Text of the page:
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American Shelley Olds a favorite for Tour de France’s La Course race

The best cyclists in the world will converge on Paris this Sunday — this year, both men and women race on the Champs-Élysées. The Tour de France will debut a new women’s event, La Course, in conjunction with the final stage of the Tour.

Flat, technical, and 89km long, La Course is ideally suited for Shelley Olds (Ale Cipollini) who is currently the top-ranked American rider in the world. Olds is ninth in the UCI standings, and while she has a string of victories and top finishes this season, she’s lacking a high-profile win that would make her a household name.

La Course is tailor-made for the former U.S. criterium champion. Olds is one of the world’s top sprinters, but the marquee race will attract the fastest finishers in the world, including Kirsten Wild (Giant-Shimano), Lizzie Armitstead (Boels-Dolmans), Giorgia Bronzini (Wiggle-Honda), and world champion Marianne Vos (Rabobank-Liv).

Vos, one of the key figures in bringing La Course to fruition, looks especially strong after a dominating performance at the Giro Rosa where she won four stages and the GC.

“I think [Vos] is definitely beatable. I have beaten her before, so I know it’s possible, ” said Olds about taking on the boss of the women’s peloton in a sprint. “It’s great to have people as amazing as Marianne Vos, or Giorgia Bronzini, that are difficult to beat, but you know that there is one small possibility you can beat them if you do everything right. “

Olds grew up in Groton, a small and idyllic Massachusetts town near the New Hampshire border. While always athletic, Olds developed her trademark toughness and determination while trying to keep up with her older brother. Later, as captain of her college soccer team, Olds’ desire to lead became more evident.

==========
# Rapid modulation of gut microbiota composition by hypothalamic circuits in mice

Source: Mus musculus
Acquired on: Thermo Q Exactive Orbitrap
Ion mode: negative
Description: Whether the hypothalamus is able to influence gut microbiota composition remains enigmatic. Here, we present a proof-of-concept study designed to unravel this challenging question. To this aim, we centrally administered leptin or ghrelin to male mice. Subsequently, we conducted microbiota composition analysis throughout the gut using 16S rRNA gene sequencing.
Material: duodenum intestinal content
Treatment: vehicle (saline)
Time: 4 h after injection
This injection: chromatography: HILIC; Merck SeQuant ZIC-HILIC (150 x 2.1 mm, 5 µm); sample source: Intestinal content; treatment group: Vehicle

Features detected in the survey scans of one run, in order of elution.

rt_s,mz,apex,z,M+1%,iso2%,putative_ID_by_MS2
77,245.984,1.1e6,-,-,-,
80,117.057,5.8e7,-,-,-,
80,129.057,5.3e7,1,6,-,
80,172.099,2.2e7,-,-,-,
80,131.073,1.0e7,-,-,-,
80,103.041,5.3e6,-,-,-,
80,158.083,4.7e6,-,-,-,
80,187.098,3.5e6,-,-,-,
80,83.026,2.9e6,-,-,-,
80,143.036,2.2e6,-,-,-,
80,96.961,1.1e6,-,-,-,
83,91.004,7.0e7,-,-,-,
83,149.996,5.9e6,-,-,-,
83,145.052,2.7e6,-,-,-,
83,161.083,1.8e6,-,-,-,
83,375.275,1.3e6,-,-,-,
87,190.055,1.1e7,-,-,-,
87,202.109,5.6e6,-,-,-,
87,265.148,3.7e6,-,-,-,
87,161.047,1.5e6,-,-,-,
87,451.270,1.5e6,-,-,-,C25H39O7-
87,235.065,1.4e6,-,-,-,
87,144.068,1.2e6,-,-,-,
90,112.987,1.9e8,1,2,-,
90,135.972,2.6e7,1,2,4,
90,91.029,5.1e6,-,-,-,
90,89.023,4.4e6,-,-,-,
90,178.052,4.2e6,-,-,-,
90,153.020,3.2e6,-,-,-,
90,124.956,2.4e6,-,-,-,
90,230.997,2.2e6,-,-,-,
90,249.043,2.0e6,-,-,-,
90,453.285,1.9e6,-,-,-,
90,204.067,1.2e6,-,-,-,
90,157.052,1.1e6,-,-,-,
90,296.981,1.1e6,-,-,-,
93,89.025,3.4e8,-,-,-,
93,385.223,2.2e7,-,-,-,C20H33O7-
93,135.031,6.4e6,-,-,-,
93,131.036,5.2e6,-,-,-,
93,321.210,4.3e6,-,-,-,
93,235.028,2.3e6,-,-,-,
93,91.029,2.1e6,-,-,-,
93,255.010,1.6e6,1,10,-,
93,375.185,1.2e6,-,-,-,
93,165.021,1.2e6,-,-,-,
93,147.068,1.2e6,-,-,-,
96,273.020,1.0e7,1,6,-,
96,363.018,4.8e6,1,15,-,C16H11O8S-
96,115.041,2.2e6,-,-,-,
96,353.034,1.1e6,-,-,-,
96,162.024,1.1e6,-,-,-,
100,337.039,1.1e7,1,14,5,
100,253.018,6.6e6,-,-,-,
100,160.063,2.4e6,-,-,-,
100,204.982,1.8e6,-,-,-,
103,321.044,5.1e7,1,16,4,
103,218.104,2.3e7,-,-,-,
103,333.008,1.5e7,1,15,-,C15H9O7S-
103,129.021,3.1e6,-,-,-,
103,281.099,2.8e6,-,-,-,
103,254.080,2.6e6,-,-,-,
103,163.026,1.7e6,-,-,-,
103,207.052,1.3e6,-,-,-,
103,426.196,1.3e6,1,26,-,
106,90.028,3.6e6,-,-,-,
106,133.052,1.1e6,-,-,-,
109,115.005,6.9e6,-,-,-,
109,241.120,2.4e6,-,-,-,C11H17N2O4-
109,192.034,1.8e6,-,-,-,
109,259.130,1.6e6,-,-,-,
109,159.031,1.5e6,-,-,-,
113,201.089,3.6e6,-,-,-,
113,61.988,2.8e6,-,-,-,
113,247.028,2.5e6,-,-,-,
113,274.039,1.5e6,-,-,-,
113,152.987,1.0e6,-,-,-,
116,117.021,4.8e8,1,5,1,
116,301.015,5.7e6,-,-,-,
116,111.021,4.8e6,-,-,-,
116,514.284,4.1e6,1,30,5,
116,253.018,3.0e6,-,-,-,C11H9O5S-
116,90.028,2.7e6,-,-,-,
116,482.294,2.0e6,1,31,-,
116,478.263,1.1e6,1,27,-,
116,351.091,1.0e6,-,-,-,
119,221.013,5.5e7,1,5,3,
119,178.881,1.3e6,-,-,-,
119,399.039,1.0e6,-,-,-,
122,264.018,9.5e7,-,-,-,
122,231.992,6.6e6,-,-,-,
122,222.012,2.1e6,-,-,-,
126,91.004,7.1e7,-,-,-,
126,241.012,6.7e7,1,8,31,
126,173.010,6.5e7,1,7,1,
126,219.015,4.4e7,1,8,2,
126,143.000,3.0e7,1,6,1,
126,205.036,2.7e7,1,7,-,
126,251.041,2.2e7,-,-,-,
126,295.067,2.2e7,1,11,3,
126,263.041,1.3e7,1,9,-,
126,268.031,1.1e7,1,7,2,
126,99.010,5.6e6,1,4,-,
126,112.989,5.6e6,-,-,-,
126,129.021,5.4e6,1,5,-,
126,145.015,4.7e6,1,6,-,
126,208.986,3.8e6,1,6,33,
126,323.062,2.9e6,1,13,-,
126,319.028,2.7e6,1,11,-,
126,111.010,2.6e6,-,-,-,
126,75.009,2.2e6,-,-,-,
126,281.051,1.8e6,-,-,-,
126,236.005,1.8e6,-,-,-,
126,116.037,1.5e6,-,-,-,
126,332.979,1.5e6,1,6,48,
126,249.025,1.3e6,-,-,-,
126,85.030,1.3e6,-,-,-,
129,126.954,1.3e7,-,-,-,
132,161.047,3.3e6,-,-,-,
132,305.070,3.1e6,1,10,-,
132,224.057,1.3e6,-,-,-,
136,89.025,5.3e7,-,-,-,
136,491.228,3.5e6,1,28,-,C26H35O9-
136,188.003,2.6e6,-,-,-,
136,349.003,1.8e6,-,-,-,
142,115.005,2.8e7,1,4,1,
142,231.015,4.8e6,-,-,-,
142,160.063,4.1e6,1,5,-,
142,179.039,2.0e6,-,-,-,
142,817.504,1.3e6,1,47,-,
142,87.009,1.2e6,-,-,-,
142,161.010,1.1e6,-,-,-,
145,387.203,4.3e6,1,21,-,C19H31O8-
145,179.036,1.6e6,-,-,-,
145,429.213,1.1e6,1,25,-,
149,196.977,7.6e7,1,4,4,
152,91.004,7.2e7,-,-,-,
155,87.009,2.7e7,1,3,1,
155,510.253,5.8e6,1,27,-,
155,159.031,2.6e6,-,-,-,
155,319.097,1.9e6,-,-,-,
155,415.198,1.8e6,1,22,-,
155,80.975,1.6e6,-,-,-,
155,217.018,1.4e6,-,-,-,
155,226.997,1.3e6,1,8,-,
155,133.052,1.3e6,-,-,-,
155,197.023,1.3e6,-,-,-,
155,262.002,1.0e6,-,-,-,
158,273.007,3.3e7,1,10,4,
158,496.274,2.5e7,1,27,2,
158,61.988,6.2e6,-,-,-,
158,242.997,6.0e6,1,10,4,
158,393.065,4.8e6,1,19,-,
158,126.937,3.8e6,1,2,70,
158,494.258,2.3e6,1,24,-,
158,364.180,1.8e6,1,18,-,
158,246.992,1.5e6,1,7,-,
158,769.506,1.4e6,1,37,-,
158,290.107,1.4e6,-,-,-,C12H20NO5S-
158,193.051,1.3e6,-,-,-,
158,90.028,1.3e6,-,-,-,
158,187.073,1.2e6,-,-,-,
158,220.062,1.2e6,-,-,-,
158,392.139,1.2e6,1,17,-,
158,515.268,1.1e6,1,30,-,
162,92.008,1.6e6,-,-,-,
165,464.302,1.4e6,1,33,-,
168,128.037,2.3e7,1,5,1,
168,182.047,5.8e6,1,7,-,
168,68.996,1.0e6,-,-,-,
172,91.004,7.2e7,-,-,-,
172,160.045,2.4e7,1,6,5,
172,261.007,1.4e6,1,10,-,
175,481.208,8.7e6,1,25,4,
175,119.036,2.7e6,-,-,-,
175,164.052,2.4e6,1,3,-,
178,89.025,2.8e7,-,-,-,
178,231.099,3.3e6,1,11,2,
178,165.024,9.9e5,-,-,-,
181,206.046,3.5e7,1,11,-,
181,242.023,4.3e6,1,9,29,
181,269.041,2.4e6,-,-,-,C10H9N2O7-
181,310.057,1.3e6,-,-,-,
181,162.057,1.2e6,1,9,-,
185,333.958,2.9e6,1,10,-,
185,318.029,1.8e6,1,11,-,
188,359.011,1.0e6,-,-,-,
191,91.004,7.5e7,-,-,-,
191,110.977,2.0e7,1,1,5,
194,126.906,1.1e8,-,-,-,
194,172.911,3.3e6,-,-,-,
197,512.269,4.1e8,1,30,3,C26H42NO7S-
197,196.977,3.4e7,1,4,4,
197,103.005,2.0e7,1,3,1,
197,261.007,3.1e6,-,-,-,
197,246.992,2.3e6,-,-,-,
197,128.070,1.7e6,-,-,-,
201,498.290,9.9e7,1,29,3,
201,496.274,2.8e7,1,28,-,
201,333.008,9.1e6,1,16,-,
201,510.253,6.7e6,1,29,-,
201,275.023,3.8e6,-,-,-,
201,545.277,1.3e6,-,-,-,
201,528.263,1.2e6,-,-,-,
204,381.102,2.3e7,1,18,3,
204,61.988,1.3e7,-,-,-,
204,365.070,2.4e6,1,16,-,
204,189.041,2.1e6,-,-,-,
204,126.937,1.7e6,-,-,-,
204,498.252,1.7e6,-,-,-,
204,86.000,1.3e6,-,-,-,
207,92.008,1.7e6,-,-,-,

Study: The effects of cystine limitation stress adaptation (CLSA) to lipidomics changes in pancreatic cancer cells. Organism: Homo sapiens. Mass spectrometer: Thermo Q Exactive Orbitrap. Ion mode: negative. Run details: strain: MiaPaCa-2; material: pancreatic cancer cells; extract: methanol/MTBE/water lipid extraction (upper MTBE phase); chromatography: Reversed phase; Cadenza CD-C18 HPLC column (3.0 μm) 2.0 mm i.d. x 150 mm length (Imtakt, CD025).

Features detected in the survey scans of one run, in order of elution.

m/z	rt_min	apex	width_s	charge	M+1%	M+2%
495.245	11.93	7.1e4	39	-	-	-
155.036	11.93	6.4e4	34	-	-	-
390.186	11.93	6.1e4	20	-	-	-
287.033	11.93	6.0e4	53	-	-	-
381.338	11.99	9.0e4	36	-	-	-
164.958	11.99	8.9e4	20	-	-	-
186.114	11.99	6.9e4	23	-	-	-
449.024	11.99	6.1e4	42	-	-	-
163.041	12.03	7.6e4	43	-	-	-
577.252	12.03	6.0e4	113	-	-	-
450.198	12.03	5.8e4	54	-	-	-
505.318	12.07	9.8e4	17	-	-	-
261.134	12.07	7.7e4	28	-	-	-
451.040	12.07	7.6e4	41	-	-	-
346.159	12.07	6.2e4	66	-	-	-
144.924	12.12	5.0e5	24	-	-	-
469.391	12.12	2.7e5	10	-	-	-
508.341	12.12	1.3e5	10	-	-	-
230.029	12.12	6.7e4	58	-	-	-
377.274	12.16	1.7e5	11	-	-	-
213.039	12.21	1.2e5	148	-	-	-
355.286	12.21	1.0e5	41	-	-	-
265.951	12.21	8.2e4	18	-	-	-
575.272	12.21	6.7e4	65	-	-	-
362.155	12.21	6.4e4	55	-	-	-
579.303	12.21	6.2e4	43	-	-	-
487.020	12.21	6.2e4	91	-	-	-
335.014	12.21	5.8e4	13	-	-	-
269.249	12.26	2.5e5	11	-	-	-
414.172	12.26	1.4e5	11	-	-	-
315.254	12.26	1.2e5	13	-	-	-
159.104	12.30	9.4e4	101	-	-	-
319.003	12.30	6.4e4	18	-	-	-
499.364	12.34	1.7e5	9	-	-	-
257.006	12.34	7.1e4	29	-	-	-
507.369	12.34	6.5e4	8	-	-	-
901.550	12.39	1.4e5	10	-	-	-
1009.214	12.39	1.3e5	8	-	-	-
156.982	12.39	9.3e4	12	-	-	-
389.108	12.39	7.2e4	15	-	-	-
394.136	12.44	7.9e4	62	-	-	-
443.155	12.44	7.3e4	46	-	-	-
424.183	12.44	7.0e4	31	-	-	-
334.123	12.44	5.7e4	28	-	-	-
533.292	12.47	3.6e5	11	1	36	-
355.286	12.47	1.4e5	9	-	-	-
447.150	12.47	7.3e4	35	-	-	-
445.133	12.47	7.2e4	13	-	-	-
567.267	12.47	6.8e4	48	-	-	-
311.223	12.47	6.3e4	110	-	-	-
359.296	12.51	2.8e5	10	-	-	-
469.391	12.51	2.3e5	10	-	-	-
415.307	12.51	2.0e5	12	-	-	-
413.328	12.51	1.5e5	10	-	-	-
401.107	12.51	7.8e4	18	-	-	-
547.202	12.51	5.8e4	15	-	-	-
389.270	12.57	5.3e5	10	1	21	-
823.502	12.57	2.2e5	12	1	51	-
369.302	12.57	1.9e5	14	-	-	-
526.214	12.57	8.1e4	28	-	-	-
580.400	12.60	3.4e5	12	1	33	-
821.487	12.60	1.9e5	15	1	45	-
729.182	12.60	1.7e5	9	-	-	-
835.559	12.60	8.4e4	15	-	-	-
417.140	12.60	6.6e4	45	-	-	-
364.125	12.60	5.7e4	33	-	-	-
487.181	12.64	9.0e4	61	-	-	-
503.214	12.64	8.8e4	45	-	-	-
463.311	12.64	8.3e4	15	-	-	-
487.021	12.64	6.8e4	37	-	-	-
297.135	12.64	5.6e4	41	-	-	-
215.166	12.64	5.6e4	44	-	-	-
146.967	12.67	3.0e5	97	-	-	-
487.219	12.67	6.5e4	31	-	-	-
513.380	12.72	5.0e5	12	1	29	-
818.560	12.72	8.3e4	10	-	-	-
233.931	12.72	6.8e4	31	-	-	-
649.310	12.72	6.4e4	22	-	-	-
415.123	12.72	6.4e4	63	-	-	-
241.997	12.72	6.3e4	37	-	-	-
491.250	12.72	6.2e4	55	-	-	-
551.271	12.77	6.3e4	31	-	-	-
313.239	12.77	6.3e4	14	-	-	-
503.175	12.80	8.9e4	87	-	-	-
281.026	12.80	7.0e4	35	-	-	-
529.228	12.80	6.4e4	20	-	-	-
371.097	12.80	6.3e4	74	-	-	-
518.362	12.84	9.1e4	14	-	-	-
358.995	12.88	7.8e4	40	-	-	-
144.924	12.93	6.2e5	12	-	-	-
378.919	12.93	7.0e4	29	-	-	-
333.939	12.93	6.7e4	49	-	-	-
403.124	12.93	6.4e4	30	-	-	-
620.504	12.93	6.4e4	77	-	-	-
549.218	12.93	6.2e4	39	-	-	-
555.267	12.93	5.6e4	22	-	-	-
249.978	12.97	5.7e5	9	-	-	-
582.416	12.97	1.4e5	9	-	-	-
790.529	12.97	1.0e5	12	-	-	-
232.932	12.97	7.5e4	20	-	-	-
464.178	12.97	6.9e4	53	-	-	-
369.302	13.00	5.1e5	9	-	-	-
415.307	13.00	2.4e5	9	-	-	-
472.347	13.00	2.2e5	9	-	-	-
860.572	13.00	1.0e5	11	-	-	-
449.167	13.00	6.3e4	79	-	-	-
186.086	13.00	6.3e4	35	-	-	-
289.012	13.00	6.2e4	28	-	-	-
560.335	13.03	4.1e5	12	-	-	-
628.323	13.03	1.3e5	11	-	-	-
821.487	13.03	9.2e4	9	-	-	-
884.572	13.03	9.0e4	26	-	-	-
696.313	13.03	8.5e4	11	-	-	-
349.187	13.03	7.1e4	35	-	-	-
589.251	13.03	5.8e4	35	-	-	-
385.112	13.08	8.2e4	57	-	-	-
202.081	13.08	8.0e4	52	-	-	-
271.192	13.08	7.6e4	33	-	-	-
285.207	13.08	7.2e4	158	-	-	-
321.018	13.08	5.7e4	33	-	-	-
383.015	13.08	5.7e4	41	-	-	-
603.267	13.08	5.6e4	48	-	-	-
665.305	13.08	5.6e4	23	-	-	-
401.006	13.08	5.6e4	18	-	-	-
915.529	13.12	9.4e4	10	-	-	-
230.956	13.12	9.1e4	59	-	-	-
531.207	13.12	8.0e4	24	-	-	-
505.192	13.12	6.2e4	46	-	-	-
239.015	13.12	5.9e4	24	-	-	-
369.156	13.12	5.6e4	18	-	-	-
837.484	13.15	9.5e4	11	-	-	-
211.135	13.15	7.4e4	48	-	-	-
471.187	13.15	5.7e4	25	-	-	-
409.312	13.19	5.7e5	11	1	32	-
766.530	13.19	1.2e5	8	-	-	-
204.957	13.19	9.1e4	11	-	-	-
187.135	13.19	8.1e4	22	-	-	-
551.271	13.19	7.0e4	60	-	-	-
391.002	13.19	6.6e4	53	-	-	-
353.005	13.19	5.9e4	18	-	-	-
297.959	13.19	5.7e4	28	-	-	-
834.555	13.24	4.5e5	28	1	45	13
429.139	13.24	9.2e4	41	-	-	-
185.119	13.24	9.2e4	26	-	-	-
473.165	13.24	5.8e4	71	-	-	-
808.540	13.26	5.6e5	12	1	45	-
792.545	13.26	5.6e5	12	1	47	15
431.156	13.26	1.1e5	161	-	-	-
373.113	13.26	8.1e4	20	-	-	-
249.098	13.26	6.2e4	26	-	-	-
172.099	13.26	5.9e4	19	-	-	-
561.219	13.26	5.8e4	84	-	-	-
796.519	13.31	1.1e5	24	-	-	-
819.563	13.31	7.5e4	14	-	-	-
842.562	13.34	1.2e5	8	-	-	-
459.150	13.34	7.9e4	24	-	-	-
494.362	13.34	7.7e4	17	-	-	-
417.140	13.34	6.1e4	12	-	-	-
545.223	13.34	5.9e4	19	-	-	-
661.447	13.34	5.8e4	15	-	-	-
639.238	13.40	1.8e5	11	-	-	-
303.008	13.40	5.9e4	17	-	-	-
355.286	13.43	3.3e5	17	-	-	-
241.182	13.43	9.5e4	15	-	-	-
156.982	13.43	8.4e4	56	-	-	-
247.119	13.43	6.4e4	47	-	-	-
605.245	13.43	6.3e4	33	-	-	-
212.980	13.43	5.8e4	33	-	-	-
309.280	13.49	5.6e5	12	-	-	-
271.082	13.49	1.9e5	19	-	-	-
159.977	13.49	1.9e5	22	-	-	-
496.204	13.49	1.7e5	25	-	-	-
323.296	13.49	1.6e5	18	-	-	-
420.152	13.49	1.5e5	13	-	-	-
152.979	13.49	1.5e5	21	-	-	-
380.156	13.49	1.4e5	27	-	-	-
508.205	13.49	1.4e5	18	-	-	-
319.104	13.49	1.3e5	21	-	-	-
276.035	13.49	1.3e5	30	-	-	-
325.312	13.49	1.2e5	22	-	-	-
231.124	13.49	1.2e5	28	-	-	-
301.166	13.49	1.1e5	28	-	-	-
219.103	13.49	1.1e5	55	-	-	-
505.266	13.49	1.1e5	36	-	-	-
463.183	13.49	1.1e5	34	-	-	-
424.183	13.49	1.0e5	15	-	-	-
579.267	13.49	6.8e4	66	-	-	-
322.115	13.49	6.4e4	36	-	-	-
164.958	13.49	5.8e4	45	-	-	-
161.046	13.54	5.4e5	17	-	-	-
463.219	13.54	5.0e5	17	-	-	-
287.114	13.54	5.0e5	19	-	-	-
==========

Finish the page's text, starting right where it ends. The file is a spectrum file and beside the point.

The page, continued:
“She could take over a game, whether it was a 0-0 game, or if we were down a goal, if she felt like it was her place or opportunity to get things done on the field,” said her former coach at Roanoke College, Phil Benne.

Olympic dreams

After college, Olds moved to California, found cycling, and started pursuing her dream of going to the Olympics with Nicola Cranmer’s fledgling Proman squad. Olds found success on the track, but encountered her first major setback when the UCI removed the points race from the Olympic program.

Always looking for a way forward, Olds transitioned to a European team, and switched to a full-time road schedule four years ago. Since then, she and has made a life for herself in L’Estartit, Spain, with her fiancé, MTN-Qhubeka director, Manel Lacambra.

Olds looked like she was close to her lifelong ambition when she was named to the long team for the London Olympics. A crash in the first World Cup of the 2012 season broke her hand, sidelining her for five weeks during a critical period of spring racing. It was a devastating blow that threw Olds into weeks of anxiety and unexplained nightmares. In one of her first races back, Olds won the Tour of Chongming Island World Cup, but shifting qualification criteria meant a spot on the Olympic team was not assured.

Olds was ultimately selected for the U.S team, and looked on track to win a medal when she made the winning break in the road race with Vos and Armitstead. Olds suffered a heartbreaking puncture, fell out of the lead group and finished fourth.

But she doesn’t dwell on the loss.

“It can be so sad for me to think, ‘I was in the winning move, I could have won a medal, but I didn’t because I flatted, and now I have nothing,’” said Olds. “I was there [in the winning move], and that is what I will remember.“